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Author Topic: Do sheep-cells transplanted into humans ever take ?  (Read 300 times)

Offline RD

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Is there any evidence sheep stem-cells transplanted into humans,
#1 survive,  & #2 perform some useful function ,
 ( e.g. as nerves, muscle, endocrine glands, whatever ).

NB: The cells are 100% ovine, not genetically-modified sheep-human hybrid ( like Neilep :)
and the human recipient has a normal immune system , ( no immune-suppression ).


https://wikipedia.org/wiki/Xenotransplantation#Barriers_and_issues
« Last Edit: 12/10/2016 18:36:44 by RD »


 

Online chris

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Re: Do sheep-cells transplanted into humans ever take ?
« Reply #1 on: 12/10/2016 19:07:06 »
In their natural state, stem cells - or any other cell for that matter - from a sheep would not survive in a healthy human. The cells would instantly be recognised by the host immune system as bearing foreign (non-self) antigens on their surfaces, which would trigger a brutal immune response leading to the almost instant destruction of the cells.

The only exception to this might be if such cells were engrafted into an individual lacking an immune response owing to, for instance, a genetic problem such as SCID (severe combined immunodeficiency).

That said, scientists are attempting to engineer replacement tissues that can be grown inside animals like sheep and pigs for subsequent transplant into patients:

https://www.technologyreview.com/s/545106/human-animal-chimeras-are-gestating-on-us-research-farms/
 

Online evan_au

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Re: Do sheep-cells transplanted into humans ever take ?
« Reply #2 on: 12/10/2016 21:29:51 »
There have been trials of transplantation of insulin-secreting cells from non-matched donors, where the cells are enclosed in a porous membrane, allowing oxygen & nutrients in, and allowing insulin & metabolites out, but blocking any direct contact with the immune system. But this is still probably laboratory trials.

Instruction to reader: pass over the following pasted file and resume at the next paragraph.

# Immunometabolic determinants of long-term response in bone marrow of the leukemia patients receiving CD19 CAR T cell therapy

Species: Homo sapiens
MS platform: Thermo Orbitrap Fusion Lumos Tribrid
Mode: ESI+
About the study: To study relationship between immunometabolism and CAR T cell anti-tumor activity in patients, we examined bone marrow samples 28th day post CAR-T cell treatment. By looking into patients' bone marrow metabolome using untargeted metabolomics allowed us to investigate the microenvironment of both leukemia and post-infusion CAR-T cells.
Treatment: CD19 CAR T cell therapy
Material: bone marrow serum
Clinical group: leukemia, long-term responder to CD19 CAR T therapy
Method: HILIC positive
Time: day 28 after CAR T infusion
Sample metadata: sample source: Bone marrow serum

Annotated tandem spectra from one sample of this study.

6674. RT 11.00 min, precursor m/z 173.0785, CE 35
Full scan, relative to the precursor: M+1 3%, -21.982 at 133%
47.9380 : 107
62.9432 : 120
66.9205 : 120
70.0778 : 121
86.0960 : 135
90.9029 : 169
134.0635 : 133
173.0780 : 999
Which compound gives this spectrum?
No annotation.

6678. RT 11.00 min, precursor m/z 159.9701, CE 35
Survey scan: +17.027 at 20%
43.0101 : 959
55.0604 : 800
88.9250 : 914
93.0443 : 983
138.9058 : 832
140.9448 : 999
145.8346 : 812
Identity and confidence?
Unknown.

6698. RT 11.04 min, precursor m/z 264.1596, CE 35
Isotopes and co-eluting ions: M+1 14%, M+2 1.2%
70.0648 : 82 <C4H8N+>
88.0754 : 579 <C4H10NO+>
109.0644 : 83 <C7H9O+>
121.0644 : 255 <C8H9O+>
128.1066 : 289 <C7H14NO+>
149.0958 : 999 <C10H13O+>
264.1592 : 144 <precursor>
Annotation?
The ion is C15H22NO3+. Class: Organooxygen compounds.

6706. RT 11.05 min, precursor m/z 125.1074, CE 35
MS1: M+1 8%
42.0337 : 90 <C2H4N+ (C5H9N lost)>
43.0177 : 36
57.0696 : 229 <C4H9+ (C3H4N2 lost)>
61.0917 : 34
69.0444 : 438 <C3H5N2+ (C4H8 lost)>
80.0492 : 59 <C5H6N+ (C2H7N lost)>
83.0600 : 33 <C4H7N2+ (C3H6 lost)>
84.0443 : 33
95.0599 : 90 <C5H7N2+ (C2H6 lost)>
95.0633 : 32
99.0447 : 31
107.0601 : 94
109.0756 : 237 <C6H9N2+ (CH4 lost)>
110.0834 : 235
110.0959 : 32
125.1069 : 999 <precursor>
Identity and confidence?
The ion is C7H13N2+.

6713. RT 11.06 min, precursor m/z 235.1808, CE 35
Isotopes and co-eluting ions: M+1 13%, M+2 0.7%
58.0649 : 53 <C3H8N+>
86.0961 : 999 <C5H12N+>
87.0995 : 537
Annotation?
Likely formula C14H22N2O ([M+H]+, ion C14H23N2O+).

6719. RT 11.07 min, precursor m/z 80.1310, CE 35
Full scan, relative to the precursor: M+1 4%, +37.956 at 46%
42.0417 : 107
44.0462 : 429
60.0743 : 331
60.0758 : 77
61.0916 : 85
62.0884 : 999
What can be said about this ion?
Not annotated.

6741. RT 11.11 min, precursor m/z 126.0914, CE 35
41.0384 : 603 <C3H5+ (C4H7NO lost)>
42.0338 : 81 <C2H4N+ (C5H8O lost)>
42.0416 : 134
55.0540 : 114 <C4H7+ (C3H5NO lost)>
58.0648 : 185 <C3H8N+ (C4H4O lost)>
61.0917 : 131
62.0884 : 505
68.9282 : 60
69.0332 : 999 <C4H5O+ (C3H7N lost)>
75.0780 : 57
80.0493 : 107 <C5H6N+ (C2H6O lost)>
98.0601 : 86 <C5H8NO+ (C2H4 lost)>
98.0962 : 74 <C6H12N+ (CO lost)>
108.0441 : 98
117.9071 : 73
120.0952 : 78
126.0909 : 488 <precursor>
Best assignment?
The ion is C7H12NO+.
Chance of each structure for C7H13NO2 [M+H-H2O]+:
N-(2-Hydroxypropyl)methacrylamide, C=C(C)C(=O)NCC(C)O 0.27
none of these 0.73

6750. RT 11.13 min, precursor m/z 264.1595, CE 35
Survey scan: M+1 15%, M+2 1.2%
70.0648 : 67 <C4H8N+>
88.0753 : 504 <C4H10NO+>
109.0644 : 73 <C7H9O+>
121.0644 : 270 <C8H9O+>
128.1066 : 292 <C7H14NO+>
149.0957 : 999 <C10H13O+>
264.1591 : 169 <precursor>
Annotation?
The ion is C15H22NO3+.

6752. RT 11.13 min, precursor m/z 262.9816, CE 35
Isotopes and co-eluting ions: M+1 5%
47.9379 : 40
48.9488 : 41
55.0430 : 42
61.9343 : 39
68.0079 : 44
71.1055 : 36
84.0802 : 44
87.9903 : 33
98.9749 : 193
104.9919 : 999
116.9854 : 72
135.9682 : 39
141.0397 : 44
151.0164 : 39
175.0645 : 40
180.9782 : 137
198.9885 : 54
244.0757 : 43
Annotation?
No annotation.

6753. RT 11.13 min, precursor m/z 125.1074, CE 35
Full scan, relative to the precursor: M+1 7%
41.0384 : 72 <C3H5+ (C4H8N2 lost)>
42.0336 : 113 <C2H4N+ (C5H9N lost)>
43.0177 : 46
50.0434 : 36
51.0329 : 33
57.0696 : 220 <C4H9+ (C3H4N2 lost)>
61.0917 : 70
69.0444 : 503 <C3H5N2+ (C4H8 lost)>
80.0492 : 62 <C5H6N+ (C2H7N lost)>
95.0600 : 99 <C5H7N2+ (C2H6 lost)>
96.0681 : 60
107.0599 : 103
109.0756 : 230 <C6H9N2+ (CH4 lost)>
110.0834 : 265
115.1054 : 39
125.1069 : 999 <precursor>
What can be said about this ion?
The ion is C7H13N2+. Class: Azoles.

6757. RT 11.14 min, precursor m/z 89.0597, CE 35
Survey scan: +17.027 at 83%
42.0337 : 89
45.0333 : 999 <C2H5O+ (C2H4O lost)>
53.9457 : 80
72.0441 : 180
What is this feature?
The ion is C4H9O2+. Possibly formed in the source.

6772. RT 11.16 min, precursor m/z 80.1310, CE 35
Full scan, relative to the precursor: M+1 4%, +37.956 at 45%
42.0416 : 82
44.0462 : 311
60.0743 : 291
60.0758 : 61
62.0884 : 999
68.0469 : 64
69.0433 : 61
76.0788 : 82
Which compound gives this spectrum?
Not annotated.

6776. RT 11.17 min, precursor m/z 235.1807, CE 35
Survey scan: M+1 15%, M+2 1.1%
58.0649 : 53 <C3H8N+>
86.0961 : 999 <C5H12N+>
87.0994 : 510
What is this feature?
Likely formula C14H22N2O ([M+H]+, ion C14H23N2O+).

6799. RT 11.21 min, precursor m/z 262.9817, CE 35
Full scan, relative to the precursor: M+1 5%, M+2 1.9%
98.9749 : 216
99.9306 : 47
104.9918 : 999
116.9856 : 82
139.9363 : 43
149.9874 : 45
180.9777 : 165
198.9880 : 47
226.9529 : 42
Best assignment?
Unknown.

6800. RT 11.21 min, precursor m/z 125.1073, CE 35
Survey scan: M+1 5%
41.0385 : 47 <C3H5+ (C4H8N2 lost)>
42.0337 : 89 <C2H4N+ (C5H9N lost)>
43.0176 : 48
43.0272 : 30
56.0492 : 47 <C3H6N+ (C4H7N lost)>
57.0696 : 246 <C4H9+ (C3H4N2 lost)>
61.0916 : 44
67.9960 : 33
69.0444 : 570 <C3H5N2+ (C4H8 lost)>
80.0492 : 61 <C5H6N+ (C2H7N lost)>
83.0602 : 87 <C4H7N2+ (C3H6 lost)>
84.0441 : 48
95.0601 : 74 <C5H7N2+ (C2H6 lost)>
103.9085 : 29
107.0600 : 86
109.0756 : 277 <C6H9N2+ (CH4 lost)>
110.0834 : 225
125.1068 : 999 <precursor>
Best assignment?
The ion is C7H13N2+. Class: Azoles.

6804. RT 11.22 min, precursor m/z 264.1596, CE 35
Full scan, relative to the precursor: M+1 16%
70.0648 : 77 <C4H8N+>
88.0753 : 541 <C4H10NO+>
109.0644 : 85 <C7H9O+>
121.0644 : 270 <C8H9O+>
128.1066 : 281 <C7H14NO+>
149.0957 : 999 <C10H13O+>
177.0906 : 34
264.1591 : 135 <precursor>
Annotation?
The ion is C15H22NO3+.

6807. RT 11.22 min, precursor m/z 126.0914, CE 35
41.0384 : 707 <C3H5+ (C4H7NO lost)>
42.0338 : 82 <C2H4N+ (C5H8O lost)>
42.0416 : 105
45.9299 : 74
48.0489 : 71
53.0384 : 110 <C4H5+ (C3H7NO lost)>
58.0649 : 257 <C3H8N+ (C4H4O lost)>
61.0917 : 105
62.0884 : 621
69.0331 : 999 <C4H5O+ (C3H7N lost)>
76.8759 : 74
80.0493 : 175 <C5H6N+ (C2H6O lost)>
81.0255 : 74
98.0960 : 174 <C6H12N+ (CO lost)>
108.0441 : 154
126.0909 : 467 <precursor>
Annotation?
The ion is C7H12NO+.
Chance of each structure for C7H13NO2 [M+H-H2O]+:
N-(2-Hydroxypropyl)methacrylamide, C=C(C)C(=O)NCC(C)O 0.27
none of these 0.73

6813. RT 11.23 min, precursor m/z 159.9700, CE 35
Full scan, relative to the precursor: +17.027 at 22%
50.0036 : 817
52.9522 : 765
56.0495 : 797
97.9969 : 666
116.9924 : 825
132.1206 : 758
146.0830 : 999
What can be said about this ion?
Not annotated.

If you could do a transplant before the immune system matures in a baby, the thymus would recognize the sheep cells as "self" cells, and the immune system would not attack them.

But this is certainly a very challenging area.

Less challenging is transfer of tissues where the structure is transplanted, but without any living cells. Human cells then populate the transplanted tissues.
 

Offline Semaphore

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Re: Do sheep-cells transplanted into humans ever take ?
« Reply #3 on: 12/10/2016 21:52:59 »
Yeah, makes socialists.
 

Offline RD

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Re: Do sheep-cells transplanted into humans ever take ?
« Reply #4 on: 13/10/2016 01:00:09 »
In their natural state, stem cells - or any other cell for that matter - from a sheep would not survive in a healthy human. The cells would instantly be recognised by the host immune system as bearing foreign (non-self) antigens on their surfaces, which would trigger a brutal immune response leading to the almost instant destruction of the cells.

So the chap in this video, (allegedly a double doctor: PhD&MD), is incorrect when he says sheep-cells are "never" rejected when implanted into humans ...

https://youtu.be/f6wVfkb6UFs?t=30s

His statement sounded bollocks false to me, but I wanted to check that was the case.

xenotransplantation can work if the host does not have an effective immune system,
e.g. if the host was an early fetus, before it's immune-system had developed, or nude mice, which can be host to human cancer cells.
« Last Edit: 13/10/2016 13:28:10 by RD »
 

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Re: Do sheep-cells transplanted into humans ever take ?
« Reply #4 on: 13/10/2016 01:00:09 »

 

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